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Showstopper bug

Showstopper bug definition

A showstopper bug is a critical defect that stops an application or operating system in its tracks. Once a showstopper bug occurs, the system has no way to proceed and must be restarted, either by relaunching the application in question or by rebooting the device.

Due to their severity, showstopper bugs are usually highly visible to all stakeholders (including testers, project managers, end-users, and frequently the developers themselves) and are marked as high priority targets — without immediate action, showstopper bugs will prevent further development, testing, or deployment.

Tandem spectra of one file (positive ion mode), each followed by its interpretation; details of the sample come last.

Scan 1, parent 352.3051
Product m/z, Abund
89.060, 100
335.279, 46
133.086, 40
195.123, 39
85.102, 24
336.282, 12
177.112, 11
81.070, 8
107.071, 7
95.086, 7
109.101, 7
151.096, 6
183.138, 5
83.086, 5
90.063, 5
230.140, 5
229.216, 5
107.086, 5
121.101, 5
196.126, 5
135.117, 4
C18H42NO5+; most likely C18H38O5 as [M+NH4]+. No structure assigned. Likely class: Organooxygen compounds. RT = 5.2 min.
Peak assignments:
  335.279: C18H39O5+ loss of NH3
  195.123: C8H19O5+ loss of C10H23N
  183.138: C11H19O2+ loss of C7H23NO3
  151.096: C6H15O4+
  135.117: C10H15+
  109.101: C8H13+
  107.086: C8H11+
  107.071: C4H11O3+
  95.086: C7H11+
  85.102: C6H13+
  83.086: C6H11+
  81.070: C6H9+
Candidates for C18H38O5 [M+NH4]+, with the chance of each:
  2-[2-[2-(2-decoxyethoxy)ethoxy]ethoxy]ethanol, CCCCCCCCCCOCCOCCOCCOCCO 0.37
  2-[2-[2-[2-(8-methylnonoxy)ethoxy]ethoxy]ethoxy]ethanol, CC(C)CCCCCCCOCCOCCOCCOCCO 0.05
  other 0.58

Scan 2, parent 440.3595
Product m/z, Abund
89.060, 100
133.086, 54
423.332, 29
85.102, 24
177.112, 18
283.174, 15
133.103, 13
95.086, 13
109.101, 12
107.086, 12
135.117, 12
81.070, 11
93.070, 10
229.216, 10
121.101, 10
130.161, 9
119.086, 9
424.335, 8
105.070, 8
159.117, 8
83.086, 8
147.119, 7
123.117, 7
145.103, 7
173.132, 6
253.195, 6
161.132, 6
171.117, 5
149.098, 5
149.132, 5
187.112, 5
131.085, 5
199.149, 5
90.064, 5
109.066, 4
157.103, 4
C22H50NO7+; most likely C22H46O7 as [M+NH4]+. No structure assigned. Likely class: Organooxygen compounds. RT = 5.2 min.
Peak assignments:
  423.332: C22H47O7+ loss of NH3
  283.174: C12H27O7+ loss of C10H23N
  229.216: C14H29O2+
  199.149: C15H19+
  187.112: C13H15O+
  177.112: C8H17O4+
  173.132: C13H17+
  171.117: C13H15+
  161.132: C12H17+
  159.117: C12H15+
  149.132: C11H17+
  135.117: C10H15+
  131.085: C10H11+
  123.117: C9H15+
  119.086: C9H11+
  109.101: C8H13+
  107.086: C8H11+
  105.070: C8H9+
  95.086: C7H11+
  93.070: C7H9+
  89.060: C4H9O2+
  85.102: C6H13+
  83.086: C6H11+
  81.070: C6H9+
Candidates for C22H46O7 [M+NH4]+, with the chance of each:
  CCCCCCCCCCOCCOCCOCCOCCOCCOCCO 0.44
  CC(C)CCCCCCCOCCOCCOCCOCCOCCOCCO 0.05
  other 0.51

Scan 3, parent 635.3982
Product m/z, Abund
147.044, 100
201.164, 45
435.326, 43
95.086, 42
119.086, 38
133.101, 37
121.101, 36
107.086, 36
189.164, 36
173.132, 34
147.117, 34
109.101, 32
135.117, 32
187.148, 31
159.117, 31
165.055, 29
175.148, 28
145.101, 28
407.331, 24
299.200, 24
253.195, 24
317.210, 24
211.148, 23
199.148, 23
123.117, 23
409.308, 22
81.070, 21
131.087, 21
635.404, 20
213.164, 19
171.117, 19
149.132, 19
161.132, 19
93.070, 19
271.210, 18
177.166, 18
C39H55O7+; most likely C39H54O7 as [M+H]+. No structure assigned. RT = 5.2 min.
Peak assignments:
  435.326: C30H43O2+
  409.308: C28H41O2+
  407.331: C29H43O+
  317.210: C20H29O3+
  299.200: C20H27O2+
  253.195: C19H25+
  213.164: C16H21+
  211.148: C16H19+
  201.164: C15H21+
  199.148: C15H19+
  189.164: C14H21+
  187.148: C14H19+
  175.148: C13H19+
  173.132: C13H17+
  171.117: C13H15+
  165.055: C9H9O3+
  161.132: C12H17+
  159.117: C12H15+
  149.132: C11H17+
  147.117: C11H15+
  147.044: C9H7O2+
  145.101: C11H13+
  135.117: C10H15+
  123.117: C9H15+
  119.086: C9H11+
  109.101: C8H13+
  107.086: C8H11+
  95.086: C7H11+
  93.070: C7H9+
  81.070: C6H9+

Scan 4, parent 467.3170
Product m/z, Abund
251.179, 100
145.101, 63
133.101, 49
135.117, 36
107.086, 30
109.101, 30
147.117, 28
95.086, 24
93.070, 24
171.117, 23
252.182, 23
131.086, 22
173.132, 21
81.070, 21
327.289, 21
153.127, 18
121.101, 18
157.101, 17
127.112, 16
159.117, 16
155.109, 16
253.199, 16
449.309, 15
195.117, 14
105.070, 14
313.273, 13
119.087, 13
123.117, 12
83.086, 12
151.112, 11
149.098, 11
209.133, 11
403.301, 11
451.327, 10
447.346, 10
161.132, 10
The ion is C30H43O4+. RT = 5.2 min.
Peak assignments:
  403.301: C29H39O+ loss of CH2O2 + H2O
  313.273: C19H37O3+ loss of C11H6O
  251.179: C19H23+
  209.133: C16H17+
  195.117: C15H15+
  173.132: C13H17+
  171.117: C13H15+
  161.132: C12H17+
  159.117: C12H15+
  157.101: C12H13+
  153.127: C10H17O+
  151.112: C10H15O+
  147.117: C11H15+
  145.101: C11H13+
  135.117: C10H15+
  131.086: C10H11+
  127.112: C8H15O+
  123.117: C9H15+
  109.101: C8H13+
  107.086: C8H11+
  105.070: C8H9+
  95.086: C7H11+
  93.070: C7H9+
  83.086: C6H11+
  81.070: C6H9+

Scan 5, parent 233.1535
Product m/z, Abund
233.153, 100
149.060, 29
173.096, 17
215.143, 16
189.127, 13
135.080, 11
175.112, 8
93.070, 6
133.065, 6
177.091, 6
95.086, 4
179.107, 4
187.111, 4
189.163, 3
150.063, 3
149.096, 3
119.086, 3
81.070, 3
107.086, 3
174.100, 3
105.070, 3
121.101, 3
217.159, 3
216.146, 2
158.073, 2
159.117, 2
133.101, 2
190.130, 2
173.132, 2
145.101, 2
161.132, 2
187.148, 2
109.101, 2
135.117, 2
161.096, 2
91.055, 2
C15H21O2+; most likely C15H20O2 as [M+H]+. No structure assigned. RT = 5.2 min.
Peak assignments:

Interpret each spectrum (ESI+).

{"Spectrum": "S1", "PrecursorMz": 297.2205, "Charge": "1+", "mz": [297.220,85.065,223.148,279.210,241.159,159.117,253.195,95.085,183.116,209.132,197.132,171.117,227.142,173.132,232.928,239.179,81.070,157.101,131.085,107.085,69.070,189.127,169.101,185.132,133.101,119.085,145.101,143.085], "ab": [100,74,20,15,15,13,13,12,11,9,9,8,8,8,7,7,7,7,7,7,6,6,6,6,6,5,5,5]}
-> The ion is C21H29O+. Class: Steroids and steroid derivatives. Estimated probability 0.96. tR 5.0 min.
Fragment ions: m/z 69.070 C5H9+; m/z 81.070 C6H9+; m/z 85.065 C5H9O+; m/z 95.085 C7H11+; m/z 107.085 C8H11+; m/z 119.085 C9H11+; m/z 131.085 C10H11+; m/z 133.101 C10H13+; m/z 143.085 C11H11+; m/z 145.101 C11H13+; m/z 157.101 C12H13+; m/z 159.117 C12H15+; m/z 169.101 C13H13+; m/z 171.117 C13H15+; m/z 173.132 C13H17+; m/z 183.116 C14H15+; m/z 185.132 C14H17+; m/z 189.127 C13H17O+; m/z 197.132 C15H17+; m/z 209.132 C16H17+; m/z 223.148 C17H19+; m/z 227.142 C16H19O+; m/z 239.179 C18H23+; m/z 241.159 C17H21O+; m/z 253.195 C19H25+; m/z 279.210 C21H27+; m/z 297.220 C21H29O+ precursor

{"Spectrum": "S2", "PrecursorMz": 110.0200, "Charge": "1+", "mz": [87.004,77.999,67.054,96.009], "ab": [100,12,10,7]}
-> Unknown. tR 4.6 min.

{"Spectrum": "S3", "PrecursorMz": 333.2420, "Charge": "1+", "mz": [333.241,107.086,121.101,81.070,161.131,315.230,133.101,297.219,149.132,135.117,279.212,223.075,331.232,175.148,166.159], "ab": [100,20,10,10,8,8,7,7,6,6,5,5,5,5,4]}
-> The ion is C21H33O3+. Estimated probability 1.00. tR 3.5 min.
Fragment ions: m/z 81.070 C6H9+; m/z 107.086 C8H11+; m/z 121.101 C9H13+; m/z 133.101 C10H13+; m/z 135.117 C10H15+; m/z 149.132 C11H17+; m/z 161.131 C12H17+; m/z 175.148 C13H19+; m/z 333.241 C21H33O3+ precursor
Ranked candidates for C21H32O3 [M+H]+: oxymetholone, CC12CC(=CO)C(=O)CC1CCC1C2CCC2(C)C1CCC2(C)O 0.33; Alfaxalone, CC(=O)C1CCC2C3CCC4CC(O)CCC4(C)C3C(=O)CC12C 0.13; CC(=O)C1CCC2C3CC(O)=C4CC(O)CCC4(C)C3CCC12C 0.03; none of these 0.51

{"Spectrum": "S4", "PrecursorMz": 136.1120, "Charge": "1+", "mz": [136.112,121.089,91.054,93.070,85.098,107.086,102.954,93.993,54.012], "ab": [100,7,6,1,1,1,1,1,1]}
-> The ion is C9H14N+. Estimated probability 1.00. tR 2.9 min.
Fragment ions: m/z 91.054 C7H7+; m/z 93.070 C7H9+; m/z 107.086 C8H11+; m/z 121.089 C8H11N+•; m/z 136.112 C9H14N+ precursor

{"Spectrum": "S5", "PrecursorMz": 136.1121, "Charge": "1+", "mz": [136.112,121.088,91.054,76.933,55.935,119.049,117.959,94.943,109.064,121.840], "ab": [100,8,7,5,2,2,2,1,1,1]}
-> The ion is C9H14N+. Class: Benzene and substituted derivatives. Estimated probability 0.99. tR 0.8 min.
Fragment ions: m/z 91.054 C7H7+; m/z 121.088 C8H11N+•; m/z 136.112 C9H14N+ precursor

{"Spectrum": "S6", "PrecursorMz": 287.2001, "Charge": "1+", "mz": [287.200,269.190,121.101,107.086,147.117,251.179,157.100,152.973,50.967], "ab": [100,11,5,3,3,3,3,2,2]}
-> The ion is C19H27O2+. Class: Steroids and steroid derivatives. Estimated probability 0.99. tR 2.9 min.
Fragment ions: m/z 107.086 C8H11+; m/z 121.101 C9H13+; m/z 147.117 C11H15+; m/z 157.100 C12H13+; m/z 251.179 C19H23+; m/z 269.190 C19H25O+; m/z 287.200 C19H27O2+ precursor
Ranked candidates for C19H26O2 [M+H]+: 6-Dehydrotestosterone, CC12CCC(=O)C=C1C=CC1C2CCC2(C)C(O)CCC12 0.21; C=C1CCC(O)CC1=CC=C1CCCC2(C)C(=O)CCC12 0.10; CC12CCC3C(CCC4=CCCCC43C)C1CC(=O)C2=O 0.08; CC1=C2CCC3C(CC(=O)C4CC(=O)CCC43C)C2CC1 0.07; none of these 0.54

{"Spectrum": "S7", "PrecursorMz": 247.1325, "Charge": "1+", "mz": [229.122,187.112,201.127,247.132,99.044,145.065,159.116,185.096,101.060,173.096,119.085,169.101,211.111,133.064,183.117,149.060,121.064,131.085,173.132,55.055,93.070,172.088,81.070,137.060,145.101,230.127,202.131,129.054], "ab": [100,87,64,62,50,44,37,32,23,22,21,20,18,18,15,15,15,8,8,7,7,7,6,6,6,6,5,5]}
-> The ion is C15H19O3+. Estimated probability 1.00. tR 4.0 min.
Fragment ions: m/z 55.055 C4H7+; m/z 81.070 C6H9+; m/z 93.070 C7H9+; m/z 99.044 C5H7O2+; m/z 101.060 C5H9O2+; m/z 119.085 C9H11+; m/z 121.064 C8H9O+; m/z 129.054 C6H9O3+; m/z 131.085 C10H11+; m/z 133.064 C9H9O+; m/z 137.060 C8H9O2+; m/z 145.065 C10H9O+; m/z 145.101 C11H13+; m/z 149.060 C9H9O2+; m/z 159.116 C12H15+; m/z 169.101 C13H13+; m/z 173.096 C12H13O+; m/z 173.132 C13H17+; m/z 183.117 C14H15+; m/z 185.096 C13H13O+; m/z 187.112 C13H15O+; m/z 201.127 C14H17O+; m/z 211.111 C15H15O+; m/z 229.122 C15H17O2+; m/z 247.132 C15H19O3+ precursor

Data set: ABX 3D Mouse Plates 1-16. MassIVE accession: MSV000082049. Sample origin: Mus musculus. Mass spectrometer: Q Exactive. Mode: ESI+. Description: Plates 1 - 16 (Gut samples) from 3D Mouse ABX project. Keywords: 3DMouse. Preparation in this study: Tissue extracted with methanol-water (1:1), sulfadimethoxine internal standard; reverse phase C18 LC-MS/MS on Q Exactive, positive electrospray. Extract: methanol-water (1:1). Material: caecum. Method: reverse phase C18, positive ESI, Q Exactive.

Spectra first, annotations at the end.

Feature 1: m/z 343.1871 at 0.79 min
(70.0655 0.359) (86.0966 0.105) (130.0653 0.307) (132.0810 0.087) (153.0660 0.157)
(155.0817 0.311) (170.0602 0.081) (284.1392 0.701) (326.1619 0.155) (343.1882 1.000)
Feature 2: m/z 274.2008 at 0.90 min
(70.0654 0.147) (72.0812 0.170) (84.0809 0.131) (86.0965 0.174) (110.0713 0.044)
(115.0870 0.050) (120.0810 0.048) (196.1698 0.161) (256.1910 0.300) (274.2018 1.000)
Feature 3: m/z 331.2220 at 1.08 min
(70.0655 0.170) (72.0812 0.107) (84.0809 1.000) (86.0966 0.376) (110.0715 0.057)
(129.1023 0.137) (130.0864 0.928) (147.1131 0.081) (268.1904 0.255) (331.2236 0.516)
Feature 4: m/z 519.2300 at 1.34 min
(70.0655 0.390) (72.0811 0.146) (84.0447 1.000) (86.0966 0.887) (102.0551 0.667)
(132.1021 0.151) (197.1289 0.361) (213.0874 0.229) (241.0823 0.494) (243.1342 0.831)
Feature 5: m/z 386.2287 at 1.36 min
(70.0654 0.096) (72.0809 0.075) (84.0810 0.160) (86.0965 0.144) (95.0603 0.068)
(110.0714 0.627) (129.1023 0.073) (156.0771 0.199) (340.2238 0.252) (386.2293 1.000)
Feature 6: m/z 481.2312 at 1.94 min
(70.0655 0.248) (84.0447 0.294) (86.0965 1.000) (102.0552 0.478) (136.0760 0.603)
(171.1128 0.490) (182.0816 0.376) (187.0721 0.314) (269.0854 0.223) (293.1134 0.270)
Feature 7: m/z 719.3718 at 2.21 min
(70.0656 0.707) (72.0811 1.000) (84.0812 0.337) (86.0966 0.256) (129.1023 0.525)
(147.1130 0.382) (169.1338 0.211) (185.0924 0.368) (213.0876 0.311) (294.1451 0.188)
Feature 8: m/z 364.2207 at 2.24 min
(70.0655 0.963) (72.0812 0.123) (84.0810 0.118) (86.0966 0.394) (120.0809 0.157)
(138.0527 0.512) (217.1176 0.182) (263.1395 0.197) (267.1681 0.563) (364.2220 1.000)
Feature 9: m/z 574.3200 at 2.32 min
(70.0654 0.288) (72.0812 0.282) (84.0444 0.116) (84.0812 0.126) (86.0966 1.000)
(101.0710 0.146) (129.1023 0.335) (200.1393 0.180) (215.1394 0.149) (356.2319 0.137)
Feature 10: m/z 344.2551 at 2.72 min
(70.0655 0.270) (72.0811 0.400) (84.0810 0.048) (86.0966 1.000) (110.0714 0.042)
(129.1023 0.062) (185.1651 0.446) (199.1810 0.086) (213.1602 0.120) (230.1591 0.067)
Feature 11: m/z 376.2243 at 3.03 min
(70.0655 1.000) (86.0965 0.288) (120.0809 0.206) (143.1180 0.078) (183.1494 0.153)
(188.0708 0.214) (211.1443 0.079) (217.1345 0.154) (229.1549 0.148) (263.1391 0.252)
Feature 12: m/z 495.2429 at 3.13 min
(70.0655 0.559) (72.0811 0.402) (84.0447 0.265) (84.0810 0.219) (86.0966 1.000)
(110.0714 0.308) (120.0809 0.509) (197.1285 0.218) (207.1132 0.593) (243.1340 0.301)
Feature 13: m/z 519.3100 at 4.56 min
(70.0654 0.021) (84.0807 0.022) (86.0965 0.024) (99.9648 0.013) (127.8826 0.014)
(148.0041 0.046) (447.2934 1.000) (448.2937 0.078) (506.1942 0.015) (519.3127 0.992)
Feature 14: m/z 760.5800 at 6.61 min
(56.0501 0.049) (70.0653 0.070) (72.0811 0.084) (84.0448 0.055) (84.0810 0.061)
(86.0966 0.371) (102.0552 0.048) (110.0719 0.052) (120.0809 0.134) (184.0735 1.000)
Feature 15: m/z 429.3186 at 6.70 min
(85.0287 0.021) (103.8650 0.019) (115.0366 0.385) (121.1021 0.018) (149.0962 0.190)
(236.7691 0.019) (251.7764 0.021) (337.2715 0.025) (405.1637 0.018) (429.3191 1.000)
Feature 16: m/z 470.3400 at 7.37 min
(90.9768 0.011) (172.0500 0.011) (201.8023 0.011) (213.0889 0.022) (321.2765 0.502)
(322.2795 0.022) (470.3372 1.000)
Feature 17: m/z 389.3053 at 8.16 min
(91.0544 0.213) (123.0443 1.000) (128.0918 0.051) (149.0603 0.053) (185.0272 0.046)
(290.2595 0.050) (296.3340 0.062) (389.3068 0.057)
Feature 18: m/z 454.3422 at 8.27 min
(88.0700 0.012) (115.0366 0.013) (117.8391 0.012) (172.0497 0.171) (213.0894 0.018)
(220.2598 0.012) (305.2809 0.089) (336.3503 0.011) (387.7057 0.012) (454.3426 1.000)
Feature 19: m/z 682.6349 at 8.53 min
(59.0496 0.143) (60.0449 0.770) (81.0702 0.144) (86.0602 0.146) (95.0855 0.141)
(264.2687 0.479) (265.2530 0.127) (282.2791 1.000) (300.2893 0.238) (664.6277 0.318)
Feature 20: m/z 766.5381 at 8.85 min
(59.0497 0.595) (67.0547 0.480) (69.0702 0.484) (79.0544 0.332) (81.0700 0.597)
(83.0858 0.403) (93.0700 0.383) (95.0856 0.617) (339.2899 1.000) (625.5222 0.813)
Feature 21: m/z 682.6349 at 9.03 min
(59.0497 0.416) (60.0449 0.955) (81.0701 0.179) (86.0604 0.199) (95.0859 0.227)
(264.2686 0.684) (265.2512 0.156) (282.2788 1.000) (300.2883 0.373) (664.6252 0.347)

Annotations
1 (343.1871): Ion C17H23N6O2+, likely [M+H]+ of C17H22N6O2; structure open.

See also: software bug, bug fix, fatal error

Examples of showstopper bugs

  • An application consistently crashes immediately upon startup, preventing users from accessing any features or functionality.
  • A memory leak that accumulates over time, leading to the exhaustion of system resources and causing the application to become unresponsive or crash.
  • A bug in the authentication system that prevents users from logging into the application, rendering it useless for those who cannot access their accounts.
  • A bug that disables a core functionality or feature essential to the purpose of the software (for example, the ability to save documents in a word processing application).
  • A bug preventing the software from communicating with essential external services or servers, disrupting critical functions that rely on network connectivity.